The first frost has arrived
It’s hard to motivate yourself on a cold morning but the garden might still need your attention. By midday if there’s a hint of sun it’s worth going out and dabbling in a little gardening.
The truth is the garden does not need your attention, it’s all getting along very well without you. In fact, we now know that nearly all clearing and tidying jobs that traditionally we did in preparation for winter are pointless and might even be harmful. All sorts of insects and life live in that litter of rotting leaves and old foliage. It not only protects invertebrates and small mammals, but the soil as well, which very much resents being left bare and unclothed over winter. Harsh winds and strong rains destroy the very fragile top layers, losing precious fertility and life required to sustain next year’s good growth.
So going out into the garden has little to do with the garden and everything to do with you. A half hour of sunshine, however cold you might feel will boost your vitamin D levels and fill you with a little autumn joy. Being in nature, surrounding ourselves with other lives, is very key to our wellbeing. A little gentle stretching, a brisk walk to the allotment or simply a deep intake for a cold breath of air whilst you admire the autumn colours, these are things that make us feel better, keep our immune system healthy and remind us that although the nights may be long, our days are full of surprises and delight.
And then when you’ve had your daily joy, there’s still a few things left to do in the garden that will bring delights for next spring. Autumn gardening is perhaps the loveliest for that because what you do now seems so improbable, pushing seeds and bulbs into cold, dark earth. Yet what you are rewarded with later is so full of life and colour.
Growing broad beans
Several varieties of broad beans can be planted now. Broad beans that are planted now, not only ripen quicker than spring sown beans, but they tend to miss out of getting swamped by bean aphids, those black aphids that love to suck at the new growth. If you are limited on space then the variety ‘The Sutton’ is best, because its dwarf, tough and sturdy. If you have space and you’re not too wind swept, I’d go for Aqua Claudia Dulce which is a much taller, older bean with large handsome pods, but it doesn’t do well if it's rocked in early spring winds - if this happens it should be staked.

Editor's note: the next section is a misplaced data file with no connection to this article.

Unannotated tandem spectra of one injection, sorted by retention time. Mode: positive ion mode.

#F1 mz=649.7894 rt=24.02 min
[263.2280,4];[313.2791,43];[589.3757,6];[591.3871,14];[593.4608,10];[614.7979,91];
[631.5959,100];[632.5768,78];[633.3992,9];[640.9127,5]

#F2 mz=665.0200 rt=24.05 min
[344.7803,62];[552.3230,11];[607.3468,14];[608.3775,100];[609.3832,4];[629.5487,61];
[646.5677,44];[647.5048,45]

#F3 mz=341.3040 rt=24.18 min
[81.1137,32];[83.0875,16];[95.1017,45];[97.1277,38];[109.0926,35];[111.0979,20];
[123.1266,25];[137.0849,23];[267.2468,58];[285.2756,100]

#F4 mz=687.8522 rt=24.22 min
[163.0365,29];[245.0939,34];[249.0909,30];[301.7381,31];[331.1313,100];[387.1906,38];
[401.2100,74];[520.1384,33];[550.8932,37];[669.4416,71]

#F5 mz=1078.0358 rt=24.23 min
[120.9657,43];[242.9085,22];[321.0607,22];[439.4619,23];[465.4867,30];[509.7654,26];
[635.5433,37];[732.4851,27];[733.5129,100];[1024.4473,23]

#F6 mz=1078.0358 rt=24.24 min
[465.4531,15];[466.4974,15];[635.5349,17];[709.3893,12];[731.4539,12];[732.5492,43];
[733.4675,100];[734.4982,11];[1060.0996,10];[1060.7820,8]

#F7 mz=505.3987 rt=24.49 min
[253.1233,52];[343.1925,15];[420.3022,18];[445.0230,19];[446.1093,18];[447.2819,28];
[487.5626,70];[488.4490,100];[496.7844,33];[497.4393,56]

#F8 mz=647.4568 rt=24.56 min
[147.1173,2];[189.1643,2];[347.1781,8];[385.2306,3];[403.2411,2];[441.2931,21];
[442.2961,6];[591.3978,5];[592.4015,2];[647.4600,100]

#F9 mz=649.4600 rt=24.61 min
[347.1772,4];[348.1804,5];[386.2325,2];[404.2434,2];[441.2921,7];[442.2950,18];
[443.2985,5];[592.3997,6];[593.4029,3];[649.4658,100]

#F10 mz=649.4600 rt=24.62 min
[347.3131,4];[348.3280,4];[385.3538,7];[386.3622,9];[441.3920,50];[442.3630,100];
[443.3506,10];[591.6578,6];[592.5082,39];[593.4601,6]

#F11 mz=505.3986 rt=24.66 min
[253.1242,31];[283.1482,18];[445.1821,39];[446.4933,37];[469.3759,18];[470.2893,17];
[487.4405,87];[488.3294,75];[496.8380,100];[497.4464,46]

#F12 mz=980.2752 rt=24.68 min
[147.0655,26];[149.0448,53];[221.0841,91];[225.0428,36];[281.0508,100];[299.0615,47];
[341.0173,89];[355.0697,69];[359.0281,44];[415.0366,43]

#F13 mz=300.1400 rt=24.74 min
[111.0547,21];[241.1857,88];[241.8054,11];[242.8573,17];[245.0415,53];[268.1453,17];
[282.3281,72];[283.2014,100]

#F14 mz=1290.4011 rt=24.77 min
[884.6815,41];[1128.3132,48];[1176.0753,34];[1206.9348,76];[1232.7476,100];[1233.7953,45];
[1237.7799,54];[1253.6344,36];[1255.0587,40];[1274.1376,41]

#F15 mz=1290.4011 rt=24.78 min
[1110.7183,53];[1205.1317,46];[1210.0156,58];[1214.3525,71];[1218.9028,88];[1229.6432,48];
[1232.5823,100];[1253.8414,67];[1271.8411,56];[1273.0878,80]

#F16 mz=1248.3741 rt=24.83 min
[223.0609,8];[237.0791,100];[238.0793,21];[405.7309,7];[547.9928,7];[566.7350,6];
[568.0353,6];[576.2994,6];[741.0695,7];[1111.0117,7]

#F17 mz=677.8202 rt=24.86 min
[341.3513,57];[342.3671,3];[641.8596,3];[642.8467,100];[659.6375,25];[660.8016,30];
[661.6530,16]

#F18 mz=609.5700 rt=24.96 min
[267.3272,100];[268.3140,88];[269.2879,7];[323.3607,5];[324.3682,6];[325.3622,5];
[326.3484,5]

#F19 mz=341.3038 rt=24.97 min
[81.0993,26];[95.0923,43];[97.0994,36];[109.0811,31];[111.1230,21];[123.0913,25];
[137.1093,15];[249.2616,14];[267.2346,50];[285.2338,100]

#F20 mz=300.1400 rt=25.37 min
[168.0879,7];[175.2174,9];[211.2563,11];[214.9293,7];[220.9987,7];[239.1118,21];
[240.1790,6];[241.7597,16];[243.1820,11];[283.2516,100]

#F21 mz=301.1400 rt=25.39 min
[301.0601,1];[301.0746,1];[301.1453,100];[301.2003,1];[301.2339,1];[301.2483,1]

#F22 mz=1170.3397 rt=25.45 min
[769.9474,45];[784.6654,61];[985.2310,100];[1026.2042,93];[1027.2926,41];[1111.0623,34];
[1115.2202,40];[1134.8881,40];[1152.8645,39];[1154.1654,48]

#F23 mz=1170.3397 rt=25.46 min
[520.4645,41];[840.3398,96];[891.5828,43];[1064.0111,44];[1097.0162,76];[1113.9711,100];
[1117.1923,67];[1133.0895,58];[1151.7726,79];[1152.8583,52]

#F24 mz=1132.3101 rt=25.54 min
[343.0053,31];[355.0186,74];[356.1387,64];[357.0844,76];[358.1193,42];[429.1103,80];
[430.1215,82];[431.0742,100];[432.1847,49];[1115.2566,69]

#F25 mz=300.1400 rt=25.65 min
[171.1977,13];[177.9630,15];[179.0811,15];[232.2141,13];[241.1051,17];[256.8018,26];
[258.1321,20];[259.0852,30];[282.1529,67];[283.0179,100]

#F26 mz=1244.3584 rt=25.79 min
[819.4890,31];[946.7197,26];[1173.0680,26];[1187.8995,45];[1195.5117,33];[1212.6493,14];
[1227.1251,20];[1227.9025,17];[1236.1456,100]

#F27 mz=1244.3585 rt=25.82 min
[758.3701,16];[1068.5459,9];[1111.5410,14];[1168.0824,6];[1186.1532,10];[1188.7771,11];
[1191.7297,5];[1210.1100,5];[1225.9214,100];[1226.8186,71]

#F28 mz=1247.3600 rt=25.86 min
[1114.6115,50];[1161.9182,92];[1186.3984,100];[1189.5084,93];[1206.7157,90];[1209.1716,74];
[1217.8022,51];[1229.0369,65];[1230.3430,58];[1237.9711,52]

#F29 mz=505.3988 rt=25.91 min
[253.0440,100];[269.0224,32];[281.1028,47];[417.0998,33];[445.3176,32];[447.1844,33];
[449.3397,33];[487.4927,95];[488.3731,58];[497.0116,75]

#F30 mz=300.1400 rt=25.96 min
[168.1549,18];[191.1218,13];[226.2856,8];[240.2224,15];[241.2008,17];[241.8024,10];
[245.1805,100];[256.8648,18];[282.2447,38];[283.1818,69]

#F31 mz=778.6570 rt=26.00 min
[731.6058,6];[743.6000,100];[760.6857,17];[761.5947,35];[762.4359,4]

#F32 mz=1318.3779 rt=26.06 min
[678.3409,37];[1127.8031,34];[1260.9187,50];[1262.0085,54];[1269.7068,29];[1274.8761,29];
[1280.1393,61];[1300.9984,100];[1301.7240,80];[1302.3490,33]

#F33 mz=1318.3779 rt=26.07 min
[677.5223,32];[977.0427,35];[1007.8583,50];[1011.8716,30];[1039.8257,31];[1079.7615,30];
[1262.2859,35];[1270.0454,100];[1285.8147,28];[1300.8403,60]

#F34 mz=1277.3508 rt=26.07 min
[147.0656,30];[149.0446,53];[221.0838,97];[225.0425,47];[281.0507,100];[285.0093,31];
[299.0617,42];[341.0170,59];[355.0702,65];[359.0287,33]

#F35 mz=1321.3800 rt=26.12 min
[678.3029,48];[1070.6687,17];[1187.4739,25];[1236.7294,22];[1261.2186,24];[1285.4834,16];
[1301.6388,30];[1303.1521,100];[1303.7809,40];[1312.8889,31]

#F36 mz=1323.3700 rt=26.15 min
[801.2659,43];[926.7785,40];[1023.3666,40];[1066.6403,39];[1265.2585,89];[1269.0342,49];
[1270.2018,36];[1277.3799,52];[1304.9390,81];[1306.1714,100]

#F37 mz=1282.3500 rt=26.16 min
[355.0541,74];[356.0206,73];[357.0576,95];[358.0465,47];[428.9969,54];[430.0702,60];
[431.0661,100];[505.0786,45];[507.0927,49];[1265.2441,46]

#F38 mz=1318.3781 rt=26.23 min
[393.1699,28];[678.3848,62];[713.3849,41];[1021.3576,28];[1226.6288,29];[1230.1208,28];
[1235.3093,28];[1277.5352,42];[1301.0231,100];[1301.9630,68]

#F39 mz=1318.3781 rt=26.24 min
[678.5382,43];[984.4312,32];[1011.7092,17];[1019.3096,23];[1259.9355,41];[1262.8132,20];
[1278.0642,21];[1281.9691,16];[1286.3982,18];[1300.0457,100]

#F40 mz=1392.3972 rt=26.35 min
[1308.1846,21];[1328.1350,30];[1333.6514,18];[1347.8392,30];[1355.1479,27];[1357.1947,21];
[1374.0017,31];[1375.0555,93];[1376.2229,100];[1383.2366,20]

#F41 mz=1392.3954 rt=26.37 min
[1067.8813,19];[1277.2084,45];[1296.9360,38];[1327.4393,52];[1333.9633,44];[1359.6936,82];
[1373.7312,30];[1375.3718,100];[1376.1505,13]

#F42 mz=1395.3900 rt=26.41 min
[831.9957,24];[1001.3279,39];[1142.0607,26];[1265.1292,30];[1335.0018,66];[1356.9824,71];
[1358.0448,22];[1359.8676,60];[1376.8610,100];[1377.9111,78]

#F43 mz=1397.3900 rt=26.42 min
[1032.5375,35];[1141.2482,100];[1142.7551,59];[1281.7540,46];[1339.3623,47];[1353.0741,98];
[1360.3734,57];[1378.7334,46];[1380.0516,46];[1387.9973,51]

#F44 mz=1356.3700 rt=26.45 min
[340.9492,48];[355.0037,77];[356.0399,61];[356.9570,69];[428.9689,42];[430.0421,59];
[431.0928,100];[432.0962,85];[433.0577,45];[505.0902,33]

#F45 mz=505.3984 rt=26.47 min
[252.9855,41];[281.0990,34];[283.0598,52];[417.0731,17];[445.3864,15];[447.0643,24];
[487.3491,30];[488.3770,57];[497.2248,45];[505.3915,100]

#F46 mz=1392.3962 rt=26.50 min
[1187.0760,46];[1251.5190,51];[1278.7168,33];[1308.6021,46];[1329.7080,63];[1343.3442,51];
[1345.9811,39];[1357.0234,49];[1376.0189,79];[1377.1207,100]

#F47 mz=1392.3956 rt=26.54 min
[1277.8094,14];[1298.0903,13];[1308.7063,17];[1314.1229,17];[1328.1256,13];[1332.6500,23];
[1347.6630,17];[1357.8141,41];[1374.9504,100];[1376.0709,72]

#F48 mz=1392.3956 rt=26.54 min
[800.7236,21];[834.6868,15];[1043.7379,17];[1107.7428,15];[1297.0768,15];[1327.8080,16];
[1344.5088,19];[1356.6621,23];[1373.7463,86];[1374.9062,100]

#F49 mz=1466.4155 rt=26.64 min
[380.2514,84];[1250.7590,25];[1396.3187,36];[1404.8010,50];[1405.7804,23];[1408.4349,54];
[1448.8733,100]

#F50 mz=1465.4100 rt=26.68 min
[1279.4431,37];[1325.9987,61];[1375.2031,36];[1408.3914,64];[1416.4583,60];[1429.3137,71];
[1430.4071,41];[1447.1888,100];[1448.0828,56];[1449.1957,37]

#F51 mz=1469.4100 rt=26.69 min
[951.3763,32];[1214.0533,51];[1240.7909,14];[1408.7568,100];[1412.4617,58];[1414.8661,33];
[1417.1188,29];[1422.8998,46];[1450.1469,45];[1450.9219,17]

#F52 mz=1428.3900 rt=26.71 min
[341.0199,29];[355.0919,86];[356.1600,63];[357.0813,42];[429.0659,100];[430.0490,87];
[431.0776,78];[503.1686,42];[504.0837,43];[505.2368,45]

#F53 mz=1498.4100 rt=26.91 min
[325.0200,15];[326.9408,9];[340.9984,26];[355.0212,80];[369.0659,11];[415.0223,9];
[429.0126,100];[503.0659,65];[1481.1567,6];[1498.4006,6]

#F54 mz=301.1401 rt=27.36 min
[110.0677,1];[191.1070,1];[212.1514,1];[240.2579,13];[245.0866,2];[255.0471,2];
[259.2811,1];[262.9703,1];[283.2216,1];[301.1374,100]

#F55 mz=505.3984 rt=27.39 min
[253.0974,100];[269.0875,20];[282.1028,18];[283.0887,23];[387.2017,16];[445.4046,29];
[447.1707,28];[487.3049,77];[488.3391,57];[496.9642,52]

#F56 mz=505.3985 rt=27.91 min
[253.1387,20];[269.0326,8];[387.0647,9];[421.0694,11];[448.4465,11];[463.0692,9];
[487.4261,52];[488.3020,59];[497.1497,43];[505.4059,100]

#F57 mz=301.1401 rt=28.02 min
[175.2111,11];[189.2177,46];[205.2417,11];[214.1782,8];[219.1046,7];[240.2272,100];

Broad beans are liable to get chocolate spot if planted too close together. This is a fungal disease that has milk chocolate covered splodges over the leaves, stem and eventually into the pods and beans. Good air circulation is key to not allowing this to spread. So plant your beans 4-5cm deep, 25cm apart in each direction, in staggered rows or blocks. If you fear a truly hard frost you can throw some fleece or fine mesh over the patch and I often do this initially to keep mice and squirrels off the beans. In spring, once the beans have put on some growth, it’s often worth earthing them up with soil around the best of the stems to give them a little bit more support.
This is also the very last window to plant autumn garlic before December sets in. You’ll find that garden centres, hardware stores and the like will still have some garlic bulbs kicking around. Firstly, make sure that they say they are autumn planted garlic. Some varieties won’t thrive from winter planting and need to wait till spring to go into the ground. Be picky and squeeze the packets to make sure all the cloves feel plump.
Split the bulb up into cloves and use any thin or small ones for cooking, only the biggest should be planted. The cloves need to be planted 10cm deep, flat end down, 18-20cm apart in each direction. If your soil is heavy then it’s a good idea to plant them on a ridge, in which case you can plant them 10cm apart in rows 25-30cm apart. The ridge will mean excess water drains away over the winter.
Blackbirds seem to be particularly fond of uprooting newly planted cloves tossing them about. It seems a good game, until they start to put the first tentative roots out and then you’ll get annoyed. After planting, either cover them with fine mesh or branches to discourage mysterious blackbirds from having a go.
Finally, if you find any healthy tulip bulbs on discount plant a row or two somewhere. It doesn’t matter if these are garish or far from your gardens colour scheme because you’ll be planting this to pick for the house. Even the most outrageous tulip colour looks lovely in a vase. The bulbs need to be plump and not mouldy or shrivelled. Plant them 10-15cm deep, 15cm apart. You can cram them into pots if you don’t have available ground.